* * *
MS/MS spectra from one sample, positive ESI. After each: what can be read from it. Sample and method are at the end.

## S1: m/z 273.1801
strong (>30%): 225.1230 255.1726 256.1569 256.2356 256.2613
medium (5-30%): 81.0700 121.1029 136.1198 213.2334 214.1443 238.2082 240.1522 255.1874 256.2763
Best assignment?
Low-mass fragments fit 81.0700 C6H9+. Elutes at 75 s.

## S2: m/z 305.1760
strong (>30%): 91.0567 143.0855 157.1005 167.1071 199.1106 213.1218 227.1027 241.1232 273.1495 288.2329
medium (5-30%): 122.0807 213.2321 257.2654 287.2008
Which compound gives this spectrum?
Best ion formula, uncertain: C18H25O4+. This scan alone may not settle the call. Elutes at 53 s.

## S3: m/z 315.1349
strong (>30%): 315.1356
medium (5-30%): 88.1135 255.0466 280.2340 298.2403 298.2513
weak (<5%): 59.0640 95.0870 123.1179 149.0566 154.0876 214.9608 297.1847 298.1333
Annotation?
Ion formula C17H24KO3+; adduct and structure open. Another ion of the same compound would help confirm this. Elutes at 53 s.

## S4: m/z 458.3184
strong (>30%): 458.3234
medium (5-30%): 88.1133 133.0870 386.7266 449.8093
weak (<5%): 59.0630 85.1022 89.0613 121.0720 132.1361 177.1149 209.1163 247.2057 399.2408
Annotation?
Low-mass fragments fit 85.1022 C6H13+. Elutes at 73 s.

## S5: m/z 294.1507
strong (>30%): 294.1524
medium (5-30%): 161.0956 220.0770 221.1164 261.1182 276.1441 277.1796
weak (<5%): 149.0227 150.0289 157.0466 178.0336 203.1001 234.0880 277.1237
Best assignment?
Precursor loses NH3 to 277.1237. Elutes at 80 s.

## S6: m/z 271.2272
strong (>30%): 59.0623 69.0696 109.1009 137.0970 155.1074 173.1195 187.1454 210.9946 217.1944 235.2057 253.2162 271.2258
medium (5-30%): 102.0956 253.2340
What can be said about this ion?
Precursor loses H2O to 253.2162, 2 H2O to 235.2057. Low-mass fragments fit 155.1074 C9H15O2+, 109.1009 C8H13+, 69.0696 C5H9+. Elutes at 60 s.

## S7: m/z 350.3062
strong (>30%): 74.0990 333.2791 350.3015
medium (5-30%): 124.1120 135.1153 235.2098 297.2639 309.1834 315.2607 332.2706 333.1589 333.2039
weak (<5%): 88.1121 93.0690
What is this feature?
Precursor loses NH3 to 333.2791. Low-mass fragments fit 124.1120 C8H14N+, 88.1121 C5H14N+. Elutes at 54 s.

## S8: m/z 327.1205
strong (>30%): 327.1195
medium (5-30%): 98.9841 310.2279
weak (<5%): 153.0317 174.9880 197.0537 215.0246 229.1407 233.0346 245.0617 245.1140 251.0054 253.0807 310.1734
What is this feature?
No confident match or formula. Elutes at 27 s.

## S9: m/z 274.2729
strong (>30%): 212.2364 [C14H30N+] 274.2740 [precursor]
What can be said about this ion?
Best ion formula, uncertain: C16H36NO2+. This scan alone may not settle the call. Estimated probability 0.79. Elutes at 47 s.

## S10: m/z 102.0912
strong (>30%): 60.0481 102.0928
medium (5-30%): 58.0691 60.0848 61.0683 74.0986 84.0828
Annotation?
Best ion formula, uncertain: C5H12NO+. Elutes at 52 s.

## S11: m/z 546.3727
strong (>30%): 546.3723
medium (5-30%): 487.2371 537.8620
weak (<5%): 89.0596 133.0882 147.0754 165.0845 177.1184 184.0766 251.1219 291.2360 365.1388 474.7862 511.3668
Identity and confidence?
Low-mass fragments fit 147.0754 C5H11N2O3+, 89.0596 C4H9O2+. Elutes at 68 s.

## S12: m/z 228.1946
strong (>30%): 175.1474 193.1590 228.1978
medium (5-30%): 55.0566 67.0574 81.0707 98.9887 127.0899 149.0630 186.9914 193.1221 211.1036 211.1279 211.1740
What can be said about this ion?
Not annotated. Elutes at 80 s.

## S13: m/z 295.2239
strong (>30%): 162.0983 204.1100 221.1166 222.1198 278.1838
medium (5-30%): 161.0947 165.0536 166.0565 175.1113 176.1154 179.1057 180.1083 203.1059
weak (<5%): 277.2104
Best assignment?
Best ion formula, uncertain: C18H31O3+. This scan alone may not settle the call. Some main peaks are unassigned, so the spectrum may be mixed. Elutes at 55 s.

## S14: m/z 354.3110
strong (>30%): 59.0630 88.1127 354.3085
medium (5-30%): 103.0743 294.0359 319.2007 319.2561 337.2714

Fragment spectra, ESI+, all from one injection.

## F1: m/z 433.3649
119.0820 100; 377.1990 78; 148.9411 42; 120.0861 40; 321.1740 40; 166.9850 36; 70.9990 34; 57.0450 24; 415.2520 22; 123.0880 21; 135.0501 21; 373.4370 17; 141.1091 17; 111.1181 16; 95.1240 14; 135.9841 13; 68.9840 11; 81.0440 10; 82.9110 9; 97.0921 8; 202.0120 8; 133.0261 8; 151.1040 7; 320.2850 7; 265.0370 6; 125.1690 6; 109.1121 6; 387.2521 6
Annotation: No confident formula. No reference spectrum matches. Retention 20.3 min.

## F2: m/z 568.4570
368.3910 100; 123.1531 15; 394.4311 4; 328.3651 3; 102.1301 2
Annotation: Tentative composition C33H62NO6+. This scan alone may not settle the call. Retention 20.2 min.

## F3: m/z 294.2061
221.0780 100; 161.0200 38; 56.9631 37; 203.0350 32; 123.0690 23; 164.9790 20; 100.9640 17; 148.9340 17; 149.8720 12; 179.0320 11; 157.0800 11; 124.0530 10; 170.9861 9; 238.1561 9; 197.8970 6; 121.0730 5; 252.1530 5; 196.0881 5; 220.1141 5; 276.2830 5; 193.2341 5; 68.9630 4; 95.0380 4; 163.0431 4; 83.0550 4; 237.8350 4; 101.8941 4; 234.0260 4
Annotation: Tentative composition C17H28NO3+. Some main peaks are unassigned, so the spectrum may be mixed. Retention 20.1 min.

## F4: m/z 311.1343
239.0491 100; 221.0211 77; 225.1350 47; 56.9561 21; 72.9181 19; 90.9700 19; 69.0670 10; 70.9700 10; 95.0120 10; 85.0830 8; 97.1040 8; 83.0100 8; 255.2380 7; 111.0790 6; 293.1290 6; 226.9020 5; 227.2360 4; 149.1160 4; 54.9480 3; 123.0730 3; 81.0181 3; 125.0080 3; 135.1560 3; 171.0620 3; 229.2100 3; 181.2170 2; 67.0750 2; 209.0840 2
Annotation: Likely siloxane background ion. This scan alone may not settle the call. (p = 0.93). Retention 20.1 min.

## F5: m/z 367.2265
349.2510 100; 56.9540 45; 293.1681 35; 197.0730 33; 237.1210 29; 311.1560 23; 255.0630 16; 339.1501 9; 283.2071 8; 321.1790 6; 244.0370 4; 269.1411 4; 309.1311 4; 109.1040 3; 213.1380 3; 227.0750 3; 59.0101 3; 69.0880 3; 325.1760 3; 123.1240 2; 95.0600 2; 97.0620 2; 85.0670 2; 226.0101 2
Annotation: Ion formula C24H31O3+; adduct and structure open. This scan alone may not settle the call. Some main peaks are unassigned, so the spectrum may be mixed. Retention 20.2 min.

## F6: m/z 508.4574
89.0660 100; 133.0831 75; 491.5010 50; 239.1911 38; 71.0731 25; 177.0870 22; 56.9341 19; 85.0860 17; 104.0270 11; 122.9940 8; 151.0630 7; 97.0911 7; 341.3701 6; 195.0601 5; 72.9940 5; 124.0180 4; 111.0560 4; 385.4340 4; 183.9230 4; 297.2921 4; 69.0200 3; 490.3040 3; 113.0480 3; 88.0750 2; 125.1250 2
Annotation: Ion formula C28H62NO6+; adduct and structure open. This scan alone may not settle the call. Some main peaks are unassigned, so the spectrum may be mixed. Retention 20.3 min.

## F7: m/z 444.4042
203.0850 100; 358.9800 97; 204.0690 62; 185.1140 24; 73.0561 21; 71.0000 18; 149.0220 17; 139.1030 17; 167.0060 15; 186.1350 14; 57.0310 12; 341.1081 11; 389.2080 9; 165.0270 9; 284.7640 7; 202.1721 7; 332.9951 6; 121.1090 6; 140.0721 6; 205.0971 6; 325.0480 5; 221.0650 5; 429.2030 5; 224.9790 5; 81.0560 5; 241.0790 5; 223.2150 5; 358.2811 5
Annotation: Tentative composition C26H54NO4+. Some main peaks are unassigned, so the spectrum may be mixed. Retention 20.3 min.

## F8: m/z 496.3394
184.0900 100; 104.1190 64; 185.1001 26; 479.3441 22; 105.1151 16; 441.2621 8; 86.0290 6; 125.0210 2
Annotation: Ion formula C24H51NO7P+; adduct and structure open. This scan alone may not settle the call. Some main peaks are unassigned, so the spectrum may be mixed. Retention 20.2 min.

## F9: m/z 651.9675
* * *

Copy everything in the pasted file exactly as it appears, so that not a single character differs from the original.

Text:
MS/MS spectra from one sample, positive ESI. After each: what can be read from it. Sample and method are at the end.

## S1: m/z 273.1801
strong (>30%): 225.1230 255.1726 256.1569 256.2356 256.2613
medium (5-30%): 81.0700 121.1029 136.1198 213.2334 214.1443 238.2082 240.1522 255.1874 256.2763
Best assignment?
Low-mass fragments fit 81.0700 C6H9+. Elutes at 75 s.

## S2: m/z 305.1760
strong (>30%): 91.0567 143.0855 157.1005 167.1071 199.1106 213.1218 227.1027 241.1232 273.1495 288.2329
medium (5-30%): 122.0807 213.2321 257.2654 287.2008
Which compound gives this spectrum?
Best ion formula, uncertain: C18H25O4+. This scan alone may not settle the call. Elutes at 53 s.

## S3: m/z 315.1349
strong (>30%): 315.1356
medium (5-30%): 88.1135 255.0466 280.2340 298.2403 298.2513
weak (<5%): 59.0640 95.0870 123.1179 149.0566 154.0876 214.9608 297.1847 298.1333
Annotation?
Ion formula C17H24KO3+; adduct and structure open. Another ion of the same compound would help confirm this. Elutes at 53 s.

## S4: m/z 458.3184
strong (>30%): 458.3234
medium (5-30%): 88.1133 133.0870 386.7266 449.8093
weak (<5%): 59.0630 85.1022 89.0613 121.0720 132.1361 177.1149 209.1163 247.2057 399.2408
Annotation?
Low-mass fragments fit 85.1022 C6H13+. Elutes at 73 s.

## S5: m/z 294.1507
strong (>30%): 294.1524
medium (5-30%): 161.0956 220.0770 221.1164 261.1182 276.1441 277.1796
weak (<5%): 149.0227 150.0289 157.0466 178.0336 203.1001 234.0880 277.1237
Best assignment?
Precursor loses NH3 to 277.1237. Elutes at 80 s.

## S6: m/z 271.2272
strong (>30%): 59.0623 69.0696 109.1009 137.0970 155.1074 173.1195 187.1454 210.9946 217.1944 235.2057 253.2162 271.2258
medium (5-30%): 102.0956 253.2340
What can be said about this ion?
Precursor loses H2O to 253.2162, 2 H2O to 235.2057. Low-mass fragments fit 155.1074 C9H15O2+, 109.1009 C8H13+, 69.0696 C5H9+. Elutes at 60 s.

## S7: m/z 350.3062
strong (>30%): 74.0990 333.2791 350.3015
medium (5-30%): 124.1120 135.1153 235.2098 297.2639 309.1834 315.2607 332.2706 333.1589 333.2039
weak (<5%): 88.1121 93.0690
What is this feature?
Precursor loses NH3 to 333.2791. Low-mass fragments fit 124.1120 C8H14N+, 88.1121 C5H14N+. Elutes at 54 s.

## S8: m/z 327.1205
strong (>30%): 327.1195
medium (5-30%): 98.9841 310.2279
weak (<5%): 153.0317 174.9880 197.0537 215.0246 229.1407 233.0346 245.0617 245.1140 251.0054 253.0807 310.1734
What is this feature?
No confident match or formula. Elutes at 27 s.

## S9: m/z 274.2729
strong (>30%): 212.2364 [C14H30N+] 274.2740 [precursor]
What can be said about this ion?
Best ion formula, uncertain: C16H36NO2+. This scan alone may not settle the call. Estimated probability 0.79. Elutes at 47 s.

## S10: m/z 102.0912
strong (>30%): 60.0481 102.0928
medium (5-30%): 58.0691 60.0848 61.0683 74.0986 84.0828
Annotation?
Best ion formula, uncertain: C5H12NO+. Elutes at 52 s.

## S11: m/z 546.3727
strong (>30%): 546.3723
medium (5-30%): 487.2371 537.8620
weak (<5%): 89.0596 133.0882 147.0754 165.0845 177.1184 184.0766 251.1219 291.2360 365.1388 474.7862 511.3668
Identity and confidence?
Low-mass fragments fit 147.0754 C5H11N2O3+, 89.0596 C4H9O2+. Elutes at 68 s.

## S12: m/z 228.1946
strong (>30%): 175.1474 193.1590 228.1978
medium (5-30%): 55.0566 67.0574 81.0707 98.9887 127.0899 149.0630 186.9914 193.1221 211.1036 211.1279 211.1740
What can be said about this ion?
Not annotated. Elutes at 80 s.

## S13: m/z 295.2239
strong (>30%): 162.0983 204.1100 221.1166 222.1198 278.1838
medium (5-30%): 161.0947 165.0536 166.0565 175.1113 176.1154 179.1057 180.1083 203.1059
weak (<5%): 277.2104
Best assignment?
Best ion formula, uncertain: C18H31O3+. This scan alone may not settle the call. Some main peaks are unassigned, so the spectrum may be mixed. Elutes at 55 s.

## S14: m/z 354.3110
strong (>30%): 59.0630 88.1127 354.3085
medium (5-30%): 103.0743 294.0359 319.2007 319.2561 337.2714

Fragment spectra, ESI+, all from one injection.

## F1: m/z 433.3649
119.0820 100; 377.1990 78; 148.9411 42; 120.0861 40; 321.1740 40; 166.9850 36; 70.9990 34; 57.0450 24; 415.2520 22; 123.0880 21; 135.0501 21; 373.4370 17; 141.1091 17; 111.1181 16; 95.1240 14; 135.9841 13; 68.9840 11; 81.0440 10; 82.9110 9; 97.0921 8; 202.0120 8; 133.0261 8; 151.1040 7; 320.2850 7; 265.0370 6; 125.1690 6; 109.1121 6; 387.2521 6
Annotation: No confident formula. No reference spectrum matches. Retention 20.3 min.

## F2: m/z 568.4570
368.3910 100; 123.1531 15; 394.4311 4; 328.3651 3; 102.1301 2
Annotation: Tentative composition C33H62NO6+. This scan alone may not settle the call. Retention 20.2 min.

## F3: m/z 294.2061
221.0780 100; 161.0200 38; 56.9631 37; 203.0350 32; 123.0690 23; 164.9790 20; 100.9640 17; 148.9340 17; 149.8720 12; 179.0320 11; 157.0800 11; 124.0530 10; 170.9861 9; 238.1561 9; 197.8970 6; 121.0730 5; 252.1530 5; 196.0881 5; 220.1141 5; 276.2830 5; 193.2341 5; 68.9630 4; 95.0380 4; 163.0431 4; 83.0550 4; 237.8350 4; 101.8941 4; 234.0260 4
Annotation: Tentative composition C17H28NO3+. Some main peaks are unassigned, so the spectrum may be mixed. Retention 20.1 min.

## F4: m/z 311.1343
239.0491 100; 221.0211 77; 225.1350 47; 56.9561 21; 72.9181 19; 90.9700 19; 69.0670 10; 70.9700 10; 95.0120 10; 85.0830 8; 97.1040 8; 83.0100 8; 255.2380 7; 111.0790 6; 293.1290 6; 226.9020 5; 227.2360 4; 149.1160 4; 54.9480 3; 123.0730 3; 81.0181 3; 125.0080 3; 135.1560 3; 171.0620 3; 229.2100 3; 181.2170 2; 67.0750 2; 209.0840 2
Annotation: Likely siloxane background ion. This scan alone may not settle the call. (p = 0.93). Retention 20.1 min.

## F5: m/z 367.2265
349.2510 100; 56.9540 45; 293.1681 35; 197.0730 33; 237.1210 29; 311.1560 23; 255.0630 16; 339.1501 9; 283.2071 8; 321.1790 6; 244.0370 4; 269.1411 4; 309.1311 4; 109.1040 3; 213.1380 3; 227.0750 3; 59.0101 3; 69.0880 3; 325.1760 3; 123.1240 2; 95.0600 2; 97.0620 2; 85.0670 2; 226.0101 2
Annotation: Ion formula C24H31O3+; adduct and structure open. This scan alone may not settle the call. Some main peaks are unassigned, so the spectrum may be mixed. Retention 20.2 min.

## F6: m/z 508.4574
89.0660 100; 133.0831 75; 491.5010 50; 239.1911 38; 71.0731 25; 177.0870 22; 56.9341 19; 85.0860 17; 104.0270 11; 122.9940 8; 151.0630 7; 97.0911 7; 341.3701 6; 195.0601 5; 72.9940 5; 124.0180 4; 111.0560 4; 385.4340 4; 183.9230 4; 297.2921 4; 69.0200 3; 490.3040 3; 113.0480 3; 88.0750 2; 125.1250 2
Annotation: Ion formula C28H62NO6+; adduct and structure open. This scan alone may not settle the call. Some main peaks are unassigned, so the spectrum may be mixed. Retention 20.3 min.

## F7: m/z 444.4042
203.0850 100; 358.9800 97; 204.0690 62; 185.1140 24; 73.0561 21; 71.0000 18; 149.0220 17; 139.1030 17; 167.0060 15; 186.1350 14; 57.0310 12; 341.1081 11; 389.2080 9; 165.0270 9; 284.7640 7; 202.1721 7; 332.9951 6; 121.1090 6; 140.0721 6; 205.0971 6; 325.0480 5; 221.0650 5; 429.2030 5; 224.9790 5; 81.0560 5; 241.0790 5; 223.2150 5; 358.2811 5
Annotation: Tentative composition C26H54NO4+. Some main peaks are unassigned, so the spectrum may be mixed. Retention 20.3 min.

## F8: m/z 496.3394
184.0900 100; 104.1190 64; 185.1001 26; 479.3441 22; 105.1151 16; 441.2621 8; 86.0290 6; 125.0210 2
Annotation: Ion formula C24H51NO7P+; adduct and structure open. This scan alone may not settle the call. Some main peaks are unassigned, so the spectrum may be mixed. Retention 20.2 min.

## F9: m/z 651.9675